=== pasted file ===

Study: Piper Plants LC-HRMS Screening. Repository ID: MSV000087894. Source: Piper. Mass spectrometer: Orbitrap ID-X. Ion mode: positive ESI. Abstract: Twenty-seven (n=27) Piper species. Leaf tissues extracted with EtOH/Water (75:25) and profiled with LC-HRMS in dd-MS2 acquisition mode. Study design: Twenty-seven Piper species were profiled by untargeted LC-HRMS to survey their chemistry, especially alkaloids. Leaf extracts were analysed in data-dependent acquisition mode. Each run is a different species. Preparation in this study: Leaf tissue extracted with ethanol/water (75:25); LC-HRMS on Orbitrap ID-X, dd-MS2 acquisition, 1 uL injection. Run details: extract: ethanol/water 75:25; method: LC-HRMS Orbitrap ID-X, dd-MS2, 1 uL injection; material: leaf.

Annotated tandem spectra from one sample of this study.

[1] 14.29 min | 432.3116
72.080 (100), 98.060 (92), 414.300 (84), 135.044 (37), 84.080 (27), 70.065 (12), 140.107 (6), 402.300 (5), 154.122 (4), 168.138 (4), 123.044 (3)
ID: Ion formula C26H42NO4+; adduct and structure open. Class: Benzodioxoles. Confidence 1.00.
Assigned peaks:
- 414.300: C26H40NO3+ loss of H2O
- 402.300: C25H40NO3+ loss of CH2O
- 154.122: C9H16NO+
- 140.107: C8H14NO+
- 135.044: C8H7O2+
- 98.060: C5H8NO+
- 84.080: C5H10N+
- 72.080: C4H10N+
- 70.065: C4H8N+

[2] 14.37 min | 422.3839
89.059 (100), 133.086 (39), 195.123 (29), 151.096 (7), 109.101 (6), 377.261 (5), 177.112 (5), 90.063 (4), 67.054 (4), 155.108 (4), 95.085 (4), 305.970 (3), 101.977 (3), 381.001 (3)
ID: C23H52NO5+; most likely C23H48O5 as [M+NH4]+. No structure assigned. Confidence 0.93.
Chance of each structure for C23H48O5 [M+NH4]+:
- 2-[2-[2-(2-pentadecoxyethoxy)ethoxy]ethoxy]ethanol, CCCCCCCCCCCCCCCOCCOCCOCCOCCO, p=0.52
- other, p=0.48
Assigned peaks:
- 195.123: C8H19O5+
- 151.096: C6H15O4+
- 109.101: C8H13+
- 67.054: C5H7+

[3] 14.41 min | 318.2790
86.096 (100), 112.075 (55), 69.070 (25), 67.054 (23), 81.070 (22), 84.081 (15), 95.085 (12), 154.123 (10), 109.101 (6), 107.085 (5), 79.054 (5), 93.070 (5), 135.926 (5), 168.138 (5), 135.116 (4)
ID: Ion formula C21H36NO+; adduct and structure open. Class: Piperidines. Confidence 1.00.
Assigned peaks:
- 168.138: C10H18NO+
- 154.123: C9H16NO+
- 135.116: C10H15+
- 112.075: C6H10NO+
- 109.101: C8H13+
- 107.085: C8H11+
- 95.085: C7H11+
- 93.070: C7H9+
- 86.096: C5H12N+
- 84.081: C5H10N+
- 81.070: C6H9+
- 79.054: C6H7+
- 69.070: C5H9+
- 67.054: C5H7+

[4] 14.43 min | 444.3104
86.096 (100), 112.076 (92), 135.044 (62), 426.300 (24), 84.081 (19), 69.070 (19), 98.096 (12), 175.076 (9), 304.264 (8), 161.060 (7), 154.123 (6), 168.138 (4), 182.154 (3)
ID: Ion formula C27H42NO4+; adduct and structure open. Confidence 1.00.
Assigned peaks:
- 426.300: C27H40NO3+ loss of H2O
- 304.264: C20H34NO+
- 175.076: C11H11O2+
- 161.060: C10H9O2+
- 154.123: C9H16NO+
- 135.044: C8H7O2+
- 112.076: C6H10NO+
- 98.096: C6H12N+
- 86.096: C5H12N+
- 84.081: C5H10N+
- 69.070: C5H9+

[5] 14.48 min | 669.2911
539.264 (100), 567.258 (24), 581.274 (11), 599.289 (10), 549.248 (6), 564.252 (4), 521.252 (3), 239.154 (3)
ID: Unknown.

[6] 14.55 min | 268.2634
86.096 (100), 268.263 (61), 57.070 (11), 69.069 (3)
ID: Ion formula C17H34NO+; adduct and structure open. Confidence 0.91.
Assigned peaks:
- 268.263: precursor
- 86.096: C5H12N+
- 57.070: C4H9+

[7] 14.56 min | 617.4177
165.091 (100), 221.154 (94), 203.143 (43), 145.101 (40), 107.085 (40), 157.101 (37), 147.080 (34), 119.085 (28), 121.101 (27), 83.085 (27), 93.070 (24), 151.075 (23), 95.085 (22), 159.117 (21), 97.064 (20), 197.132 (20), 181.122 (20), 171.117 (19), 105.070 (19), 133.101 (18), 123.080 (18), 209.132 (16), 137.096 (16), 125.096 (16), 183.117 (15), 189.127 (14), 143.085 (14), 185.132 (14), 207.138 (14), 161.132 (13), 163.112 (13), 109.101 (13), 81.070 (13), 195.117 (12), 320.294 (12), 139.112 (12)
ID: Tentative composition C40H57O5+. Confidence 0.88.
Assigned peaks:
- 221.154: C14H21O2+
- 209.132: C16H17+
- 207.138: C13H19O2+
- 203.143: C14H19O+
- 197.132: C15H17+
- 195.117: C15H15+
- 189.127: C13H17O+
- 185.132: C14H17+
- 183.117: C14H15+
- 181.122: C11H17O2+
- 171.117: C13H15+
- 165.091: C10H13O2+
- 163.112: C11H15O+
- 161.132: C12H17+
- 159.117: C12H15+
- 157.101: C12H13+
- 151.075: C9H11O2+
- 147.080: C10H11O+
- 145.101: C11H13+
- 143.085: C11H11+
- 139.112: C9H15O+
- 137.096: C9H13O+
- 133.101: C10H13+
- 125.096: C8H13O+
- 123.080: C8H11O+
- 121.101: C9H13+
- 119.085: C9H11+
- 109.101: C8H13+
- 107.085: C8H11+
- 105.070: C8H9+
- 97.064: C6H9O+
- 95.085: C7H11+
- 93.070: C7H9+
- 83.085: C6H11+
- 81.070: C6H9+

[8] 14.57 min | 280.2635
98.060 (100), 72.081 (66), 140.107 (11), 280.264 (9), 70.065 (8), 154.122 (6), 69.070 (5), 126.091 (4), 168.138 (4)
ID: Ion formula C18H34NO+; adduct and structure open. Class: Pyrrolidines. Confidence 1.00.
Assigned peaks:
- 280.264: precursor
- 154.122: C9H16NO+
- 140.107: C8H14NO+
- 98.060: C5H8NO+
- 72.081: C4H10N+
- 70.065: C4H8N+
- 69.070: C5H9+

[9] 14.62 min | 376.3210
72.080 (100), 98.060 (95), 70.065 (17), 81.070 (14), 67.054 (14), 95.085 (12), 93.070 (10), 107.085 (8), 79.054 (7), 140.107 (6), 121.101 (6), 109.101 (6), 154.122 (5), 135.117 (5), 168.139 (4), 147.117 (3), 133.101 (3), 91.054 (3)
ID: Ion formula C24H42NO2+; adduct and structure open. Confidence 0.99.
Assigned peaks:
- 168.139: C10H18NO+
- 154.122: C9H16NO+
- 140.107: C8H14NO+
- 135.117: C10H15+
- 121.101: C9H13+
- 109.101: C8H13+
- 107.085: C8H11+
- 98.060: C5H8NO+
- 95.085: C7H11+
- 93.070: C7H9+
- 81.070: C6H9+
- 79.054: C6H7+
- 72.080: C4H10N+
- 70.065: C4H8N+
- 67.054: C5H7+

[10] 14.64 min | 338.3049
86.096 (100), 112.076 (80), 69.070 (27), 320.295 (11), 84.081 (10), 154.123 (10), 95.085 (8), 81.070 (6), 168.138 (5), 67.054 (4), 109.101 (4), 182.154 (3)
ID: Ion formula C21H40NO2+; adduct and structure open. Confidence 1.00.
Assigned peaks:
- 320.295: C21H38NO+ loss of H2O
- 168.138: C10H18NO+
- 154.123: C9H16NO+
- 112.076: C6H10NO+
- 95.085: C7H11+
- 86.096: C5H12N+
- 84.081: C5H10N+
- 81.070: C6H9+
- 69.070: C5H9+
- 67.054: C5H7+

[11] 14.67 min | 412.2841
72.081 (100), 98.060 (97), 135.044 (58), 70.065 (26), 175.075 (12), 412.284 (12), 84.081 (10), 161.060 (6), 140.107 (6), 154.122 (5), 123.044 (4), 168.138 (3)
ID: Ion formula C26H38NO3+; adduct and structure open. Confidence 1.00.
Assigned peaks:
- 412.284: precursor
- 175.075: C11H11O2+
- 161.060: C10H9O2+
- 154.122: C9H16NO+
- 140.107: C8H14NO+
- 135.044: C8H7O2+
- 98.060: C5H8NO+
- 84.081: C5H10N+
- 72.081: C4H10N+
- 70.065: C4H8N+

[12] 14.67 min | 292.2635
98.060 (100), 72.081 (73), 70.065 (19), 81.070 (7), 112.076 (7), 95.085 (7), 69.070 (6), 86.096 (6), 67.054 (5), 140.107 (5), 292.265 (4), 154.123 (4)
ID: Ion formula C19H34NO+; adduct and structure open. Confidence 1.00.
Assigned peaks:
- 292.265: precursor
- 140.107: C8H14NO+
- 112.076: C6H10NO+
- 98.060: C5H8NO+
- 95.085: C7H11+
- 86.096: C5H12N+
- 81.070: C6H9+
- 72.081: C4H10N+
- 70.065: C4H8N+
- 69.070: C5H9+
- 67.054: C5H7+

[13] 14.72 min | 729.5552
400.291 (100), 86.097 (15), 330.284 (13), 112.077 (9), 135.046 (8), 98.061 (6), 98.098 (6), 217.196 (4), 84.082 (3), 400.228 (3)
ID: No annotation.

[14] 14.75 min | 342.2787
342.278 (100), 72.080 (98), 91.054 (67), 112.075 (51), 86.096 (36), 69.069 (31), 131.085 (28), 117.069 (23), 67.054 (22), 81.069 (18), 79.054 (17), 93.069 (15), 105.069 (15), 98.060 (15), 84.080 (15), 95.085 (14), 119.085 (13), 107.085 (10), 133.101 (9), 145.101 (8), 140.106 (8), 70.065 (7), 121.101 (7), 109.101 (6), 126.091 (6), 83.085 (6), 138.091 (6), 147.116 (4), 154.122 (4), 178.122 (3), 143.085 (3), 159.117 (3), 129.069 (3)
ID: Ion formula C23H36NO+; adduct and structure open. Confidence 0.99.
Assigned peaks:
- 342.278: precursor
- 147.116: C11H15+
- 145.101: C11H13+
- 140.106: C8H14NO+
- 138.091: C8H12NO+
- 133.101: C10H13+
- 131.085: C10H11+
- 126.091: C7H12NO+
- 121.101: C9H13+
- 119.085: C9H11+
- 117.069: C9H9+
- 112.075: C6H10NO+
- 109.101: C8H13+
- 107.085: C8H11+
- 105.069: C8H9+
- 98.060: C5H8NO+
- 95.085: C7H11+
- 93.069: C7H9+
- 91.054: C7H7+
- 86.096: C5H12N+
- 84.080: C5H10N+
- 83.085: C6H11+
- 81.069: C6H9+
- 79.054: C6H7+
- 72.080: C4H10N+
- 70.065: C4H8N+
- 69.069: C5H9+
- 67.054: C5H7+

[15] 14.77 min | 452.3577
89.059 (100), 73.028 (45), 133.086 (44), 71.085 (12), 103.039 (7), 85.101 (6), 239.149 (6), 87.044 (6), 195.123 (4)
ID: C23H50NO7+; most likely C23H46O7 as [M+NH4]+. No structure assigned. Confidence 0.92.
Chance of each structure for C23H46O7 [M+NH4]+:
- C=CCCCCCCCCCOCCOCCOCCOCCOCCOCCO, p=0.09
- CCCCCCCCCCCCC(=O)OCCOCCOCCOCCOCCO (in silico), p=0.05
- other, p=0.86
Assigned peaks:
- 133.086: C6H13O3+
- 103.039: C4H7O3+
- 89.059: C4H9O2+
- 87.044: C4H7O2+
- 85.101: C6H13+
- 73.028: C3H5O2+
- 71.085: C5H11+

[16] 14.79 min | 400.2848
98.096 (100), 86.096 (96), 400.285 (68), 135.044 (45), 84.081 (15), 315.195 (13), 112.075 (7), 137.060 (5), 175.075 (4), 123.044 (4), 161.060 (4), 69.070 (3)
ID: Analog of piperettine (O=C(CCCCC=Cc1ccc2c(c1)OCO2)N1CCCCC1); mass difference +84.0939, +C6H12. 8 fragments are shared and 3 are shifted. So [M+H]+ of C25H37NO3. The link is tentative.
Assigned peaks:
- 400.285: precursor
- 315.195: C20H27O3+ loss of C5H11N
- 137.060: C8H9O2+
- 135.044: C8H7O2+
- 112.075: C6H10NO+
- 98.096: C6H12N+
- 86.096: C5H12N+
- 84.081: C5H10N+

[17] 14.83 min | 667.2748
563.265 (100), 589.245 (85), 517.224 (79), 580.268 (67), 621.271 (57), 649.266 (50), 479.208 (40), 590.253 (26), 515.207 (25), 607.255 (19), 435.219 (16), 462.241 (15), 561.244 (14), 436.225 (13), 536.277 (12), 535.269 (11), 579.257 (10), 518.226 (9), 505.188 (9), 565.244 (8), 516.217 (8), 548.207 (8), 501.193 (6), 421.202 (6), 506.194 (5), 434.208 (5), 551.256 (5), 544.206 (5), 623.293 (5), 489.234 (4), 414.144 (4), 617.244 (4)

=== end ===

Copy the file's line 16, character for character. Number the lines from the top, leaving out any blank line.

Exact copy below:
[2] 14.37 min | 422.3839